The inspirational story of David Goggins and how it can help us as runners?
David Goggins is known to many as the hardest man in the world. He didn’t earn that reputation lightly. He has had a variety of accomplishments, such as overcoming obesity to join the highly trained US Navy Seals, running multiple endurance races(Badwater 135, Hurt 100 and the San Diego 1 day to name just a few of his many races), completing Ranger school as top student, and attempting Delta force selection.
David did not start with a hand held out for him in life. In fact quite the opposite, he started on the back foot and under torturous abuse. He recalls his father often beating him and his mother. David was left a shell from childhood, with no sense of self. I believe this is a very important aspect to David’s story, that we can all learn from. Despite tremendous suffering, there can always be a flame within. With some encouraging self talk it can turn into a raging bonfire of determination.
How does David Goggins hold himself accountable to his goals?
Your mirror is used for selfies? Now it’s a truthful smack in the face.
David began using his mirror when he was a young man, planning on joining the military. He realised that he was not all that he could be, and was frustrated at that fact. So he stood in front of the mirror – freshly shaven scalp and clear conscience – and then began listing all the things he had to develop the discipline to do. This became a regular practice for him that he continued to use throughout his career.
Develop personal accountability!
“If you look in the mirror and you see a fat person, don’t tell yourself you need to lose a couple of pounds. Tell the truth.”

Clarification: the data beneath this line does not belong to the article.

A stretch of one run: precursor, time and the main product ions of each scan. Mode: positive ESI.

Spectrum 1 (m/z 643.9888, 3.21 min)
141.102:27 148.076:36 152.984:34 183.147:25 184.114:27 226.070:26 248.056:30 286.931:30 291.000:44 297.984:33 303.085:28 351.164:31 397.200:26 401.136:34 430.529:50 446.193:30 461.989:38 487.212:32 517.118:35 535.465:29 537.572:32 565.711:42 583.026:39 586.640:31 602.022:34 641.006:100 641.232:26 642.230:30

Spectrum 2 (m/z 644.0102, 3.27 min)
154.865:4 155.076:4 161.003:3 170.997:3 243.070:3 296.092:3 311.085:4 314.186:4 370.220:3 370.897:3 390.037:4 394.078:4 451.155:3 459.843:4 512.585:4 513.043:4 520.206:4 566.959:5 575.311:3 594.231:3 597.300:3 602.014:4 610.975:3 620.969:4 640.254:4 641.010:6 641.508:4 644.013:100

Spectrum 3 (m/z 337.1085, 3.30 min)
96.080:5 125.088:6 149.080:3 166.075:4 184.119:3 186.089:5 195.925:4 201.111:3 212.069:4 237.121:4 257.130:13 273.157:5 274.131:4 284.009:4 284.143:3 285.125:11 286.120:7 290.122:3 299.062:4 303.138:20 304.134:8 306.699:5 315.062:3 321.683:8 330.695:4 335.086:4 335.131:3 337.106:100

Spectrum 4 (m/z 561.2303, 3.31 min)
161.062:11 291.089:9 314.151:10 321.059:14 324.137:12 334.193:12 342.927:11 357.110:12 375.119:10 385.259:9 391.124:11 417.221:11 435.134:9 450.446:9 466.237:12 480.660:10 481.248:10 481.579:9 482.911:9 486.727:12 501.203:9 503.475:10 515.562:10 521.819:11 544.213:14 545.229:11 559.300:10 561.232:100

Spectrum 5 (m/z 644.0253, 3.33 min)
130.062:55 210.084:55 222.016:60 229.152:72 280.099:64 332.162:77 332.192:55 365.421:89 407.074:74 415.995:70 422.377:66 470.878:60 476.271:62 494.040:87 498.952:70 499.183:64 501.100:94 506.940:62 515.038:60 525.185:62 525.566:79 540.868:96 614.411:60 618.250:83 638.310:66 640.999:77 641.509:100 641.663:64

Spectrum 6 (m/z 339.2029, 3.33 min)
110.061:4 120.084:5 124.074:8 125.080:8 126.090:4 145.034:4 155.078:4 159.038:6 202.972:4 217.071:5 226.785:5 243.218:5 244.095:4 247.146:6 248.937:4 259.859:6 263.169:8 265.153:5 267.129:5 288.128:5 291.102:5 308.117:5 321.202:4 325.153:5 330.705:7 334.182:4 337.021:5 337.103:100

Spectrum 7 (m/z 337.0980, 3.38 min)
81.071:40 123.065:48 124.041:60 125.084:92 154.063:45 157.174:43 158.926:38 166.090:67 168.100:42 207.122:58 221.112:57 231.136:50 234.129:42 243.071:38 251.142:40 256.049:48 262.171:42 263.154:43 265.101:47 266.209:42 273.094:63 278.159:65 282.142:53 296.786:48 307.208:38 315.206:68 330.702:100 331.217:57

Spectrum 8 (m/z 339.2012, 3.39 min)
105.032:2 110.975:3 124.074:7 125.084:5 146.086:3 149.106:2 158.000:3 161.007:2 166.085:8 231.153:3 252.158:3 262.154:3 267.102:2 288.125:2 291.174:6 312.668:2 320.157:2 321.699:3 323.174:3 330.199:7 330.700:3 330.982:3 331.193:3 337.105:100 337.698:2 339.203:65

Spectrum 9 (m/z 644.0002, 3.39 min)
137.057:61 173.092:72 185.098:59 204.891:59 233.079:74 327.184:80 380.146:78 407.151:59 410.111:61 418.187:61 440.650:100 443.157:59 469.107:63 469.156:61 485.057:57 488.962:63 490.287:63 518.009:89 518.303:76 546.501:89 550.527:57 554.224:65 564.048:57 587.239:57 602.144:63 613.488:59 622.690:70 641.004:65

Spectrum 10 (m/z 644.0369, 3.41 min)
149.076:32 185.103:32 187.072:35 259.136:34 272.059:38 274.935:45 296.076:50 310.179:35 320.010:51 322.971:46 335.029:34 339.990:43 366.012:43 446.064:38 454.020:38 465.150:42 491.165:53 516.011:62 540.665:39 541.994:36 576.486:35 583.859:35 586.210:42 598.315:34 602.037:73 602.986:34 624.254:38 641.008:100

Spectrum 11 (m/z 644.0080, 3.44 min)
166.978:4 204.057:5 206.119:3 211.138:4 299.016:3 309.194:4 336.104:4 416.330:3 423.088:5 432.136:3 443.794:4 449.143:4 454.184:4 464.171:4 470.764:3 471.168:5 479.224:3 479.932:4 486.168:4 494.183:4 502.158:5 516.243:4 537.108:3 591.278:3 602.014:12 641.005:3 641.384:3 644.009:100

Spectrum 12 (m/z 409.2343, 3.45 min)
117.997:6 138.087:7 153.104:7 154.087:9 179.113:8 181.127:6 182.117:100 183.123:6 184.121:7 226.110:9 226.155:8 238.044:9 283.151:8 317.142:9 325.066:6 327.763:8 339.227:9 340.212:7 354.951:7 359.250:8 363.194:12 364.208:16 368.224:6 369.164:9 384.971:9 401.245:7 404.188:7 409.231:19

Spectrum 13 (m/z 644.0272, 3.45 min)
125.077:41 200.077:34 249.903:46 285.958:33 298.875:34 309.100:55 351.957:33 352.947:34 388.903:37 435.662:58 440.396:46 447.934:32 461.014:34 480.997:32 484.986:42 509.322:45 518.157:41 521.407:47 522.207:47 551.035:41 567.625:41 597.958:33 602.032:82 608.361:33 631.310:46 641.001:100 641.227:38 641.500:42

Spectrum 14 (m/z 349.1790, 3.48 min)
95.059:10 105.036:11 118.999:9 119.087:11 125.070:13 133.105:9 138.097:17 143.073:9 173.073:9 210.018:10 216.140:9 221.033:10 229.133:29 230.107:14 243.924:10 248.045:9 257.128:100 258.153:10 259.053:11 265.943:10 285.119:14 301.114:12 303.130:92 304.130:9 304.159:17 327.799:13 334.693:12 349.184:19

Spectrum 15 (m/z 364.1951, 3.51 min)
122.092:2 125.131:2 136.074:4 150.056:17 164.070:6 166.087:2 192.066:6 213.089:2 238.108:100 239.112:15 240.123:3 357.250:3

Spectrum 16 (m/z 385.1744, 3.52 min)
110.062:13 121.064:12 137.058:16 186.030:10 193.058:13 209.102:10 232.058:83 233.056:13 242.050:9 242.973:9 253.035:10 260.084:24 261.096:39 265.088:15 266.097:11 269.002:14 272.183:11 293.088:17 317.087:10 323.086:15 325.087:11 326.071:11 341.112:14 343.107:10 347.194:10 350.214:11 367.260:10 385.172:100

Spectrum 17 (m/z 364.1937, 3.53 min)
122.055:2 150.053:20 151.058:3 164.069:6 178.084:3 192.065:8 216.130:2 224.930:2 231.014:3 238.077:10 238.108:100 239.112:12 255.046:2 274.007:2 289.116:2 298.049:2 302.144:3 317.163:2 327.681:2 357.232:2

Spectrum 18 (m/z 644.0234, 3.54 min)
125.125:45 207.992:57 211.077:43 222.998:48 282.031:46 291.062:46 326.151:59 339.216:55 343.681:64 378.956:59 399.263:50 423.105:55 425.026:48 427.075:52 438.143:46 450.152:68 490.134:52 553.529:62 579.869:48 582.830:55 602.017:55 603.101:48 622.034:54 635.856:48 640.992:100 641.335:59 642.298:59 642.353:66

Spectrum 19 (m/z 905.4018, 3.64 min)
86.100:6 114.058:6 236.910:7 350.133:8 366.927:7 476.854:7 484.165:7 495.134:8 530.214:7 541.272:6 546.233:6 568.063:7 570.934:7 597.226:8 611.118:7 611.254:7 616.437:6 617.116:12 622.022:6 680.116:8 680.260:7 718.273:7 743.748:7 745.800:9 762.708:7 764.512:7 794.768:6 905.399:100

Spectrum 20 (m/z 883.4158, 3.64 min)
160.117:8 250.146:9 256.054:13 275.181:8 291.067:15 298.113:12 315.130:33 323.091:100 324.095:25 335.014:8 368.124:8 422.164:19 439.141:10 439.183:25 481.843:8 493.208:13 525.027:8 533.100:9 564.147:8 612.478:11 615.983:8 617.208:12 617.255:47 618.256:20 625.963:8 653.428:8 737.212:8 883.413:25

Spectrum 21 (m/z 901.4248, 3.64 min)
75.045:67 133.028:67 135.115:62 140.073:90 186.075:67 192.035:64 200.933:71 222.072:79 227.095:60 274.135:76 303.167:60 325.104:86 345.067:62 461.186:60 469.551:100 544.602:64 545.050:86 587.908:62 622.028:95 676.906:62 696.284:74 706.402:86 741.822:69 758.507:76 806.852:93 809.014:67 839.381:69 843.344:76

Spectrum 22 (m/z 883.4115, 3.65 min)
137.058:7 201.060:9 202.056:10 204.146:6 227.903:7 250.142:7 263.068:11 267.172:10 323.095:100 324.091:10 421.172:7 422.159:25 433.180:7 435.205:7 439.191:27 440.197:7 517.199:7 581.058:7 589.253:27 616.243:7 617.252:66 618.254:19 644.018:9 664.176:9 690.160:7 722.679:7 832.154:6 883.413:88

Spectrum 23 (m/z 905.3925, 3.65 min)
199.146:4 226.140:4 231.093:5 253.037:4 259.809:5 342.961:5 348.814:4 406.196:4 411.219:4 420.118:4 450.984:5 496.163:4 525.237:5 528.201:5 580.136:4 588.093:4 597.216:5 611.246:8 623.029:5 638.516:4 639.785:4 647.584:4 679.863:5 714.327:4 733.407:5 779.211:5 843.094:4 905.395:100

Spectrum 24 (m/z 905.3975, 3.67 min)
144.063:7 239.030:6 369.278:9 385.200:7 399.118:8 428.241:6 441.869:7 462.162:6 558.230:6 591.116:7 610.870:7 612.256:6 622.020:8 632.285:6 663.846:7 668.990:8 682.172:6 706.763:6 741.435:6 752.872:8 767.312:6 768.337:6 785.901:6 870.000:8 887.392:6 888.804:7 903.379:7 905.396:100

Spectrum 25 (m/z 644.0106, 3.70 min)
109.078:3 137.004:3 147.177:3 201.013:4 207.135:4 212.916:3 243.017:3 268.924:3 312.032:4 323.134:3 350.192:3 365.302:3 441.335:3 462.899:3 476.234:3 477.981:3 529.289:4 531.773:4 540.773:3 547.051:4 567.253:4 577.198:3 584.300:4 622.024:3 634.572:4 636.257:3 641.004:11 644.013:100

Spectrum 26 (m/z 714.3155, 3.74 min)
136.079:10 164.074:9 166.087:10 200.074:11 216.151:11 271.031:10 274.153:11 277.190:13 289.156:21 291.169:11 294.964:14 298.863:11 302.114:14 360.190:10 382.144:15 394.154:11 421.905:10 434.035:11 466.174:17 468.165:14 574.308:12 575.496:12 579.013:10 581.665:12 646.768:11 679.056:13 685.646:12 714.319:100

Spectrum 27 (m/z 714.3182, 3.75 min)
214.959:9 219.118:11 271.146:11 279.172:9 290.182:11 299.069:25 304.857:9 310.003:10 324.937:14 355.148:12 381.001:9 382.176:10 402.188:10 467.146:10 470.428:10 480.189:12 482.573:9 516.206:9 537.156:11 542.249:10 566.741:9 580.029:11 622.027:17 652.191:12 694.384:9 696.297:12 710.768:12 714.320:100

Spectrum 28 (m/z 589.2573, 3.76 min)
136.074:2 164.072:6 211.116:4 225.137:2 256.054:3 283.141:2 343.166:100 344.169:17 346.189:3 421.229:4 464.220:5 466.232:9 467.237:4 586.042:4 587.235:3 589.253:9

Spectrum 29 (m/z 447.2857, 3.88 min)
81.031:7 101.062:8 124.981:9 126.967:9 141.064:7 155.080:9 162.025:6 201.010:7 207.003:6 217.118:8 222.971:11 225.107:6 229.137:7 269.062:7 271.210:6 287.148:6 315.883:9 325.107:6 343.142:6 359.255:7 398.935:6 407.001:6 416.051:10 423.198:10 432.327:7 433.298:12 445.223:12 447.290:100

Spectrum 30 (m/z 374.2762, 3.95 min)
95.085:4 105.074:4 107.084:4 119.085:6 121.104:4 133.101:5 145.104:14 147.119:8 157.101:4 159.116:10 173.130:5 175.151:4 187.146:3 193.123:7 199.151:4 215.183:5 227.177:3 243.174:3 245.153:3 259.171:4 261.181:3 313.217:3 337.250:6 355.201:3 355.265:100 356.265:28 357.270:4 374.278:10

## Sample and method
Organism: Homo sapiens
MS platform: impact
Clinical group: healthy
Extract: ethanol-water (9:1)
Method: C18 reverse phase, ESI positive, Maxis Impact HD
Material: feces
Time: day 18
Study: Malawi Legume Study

“I wasn’t fluffy. I was raw because that was the only way to get myself right.”
What gives David Goggins the push of motivation that he needs in a workout?
Maybe you’ve had that feeling at your running club to run an extra lap of the track, but everybody else is stopping for a drink and a chat?
So you stop too.
For Goggins, you have just missed a vital moment of soul-taking. The competition doesn’t want you running that extra lap, and that is exactly why you do it.
“Taking souls is a ticket to finding your own reserve power and riding a second wind”
A truly inspiring part of David’s story, was his use of this tactic when enduring his Navy Seal hell week(s). David was fed up with one particular Seal instructor, making the lives of his teammates hell, and enjoying every minute of it. Instead of whining, David decided that he had to endure these gruelling tasks better than any of those instructors had in their career. He smiled when the pain was at its worst, he hummed songs to keep the morale up, and he defied any ‘normal’ response the instructors expected from beaten, tired, and zombie-like potential Seals.
This is what Taking Souls means to Goggins. Defiance and a rebellious spirit can work in your favour.
How can we implement David Goggins’ 40% rule?
David has said, we as humans often only operate at 40% of our true capabilities. He uses the analogy of the governor on a car. A car has a governor that restricts it’s speed even though it could go faster. David believes we let our minds restrict us in the same way.
He has certainly put this to the test, and shown his theory to be true. David was running his first 100 mile race that he had to complete in 24 hrs. He had only run 10 miles in the last year, and had the weight on him of a towering powerlifter(not your idea of endurance running condition!). Mile 70 had descended upon him and presented a brick wall of stress fractures, shin splints, broken metatarsals, dehydration and complete distress.
He calmed his mind. And asked himself how he could complete this race. There was no ‘buts’ or ‘ifs’ there was only how he could do it. This question opened his mind to using the rest of the burning motivation in the tank. He dominated the rest of the race.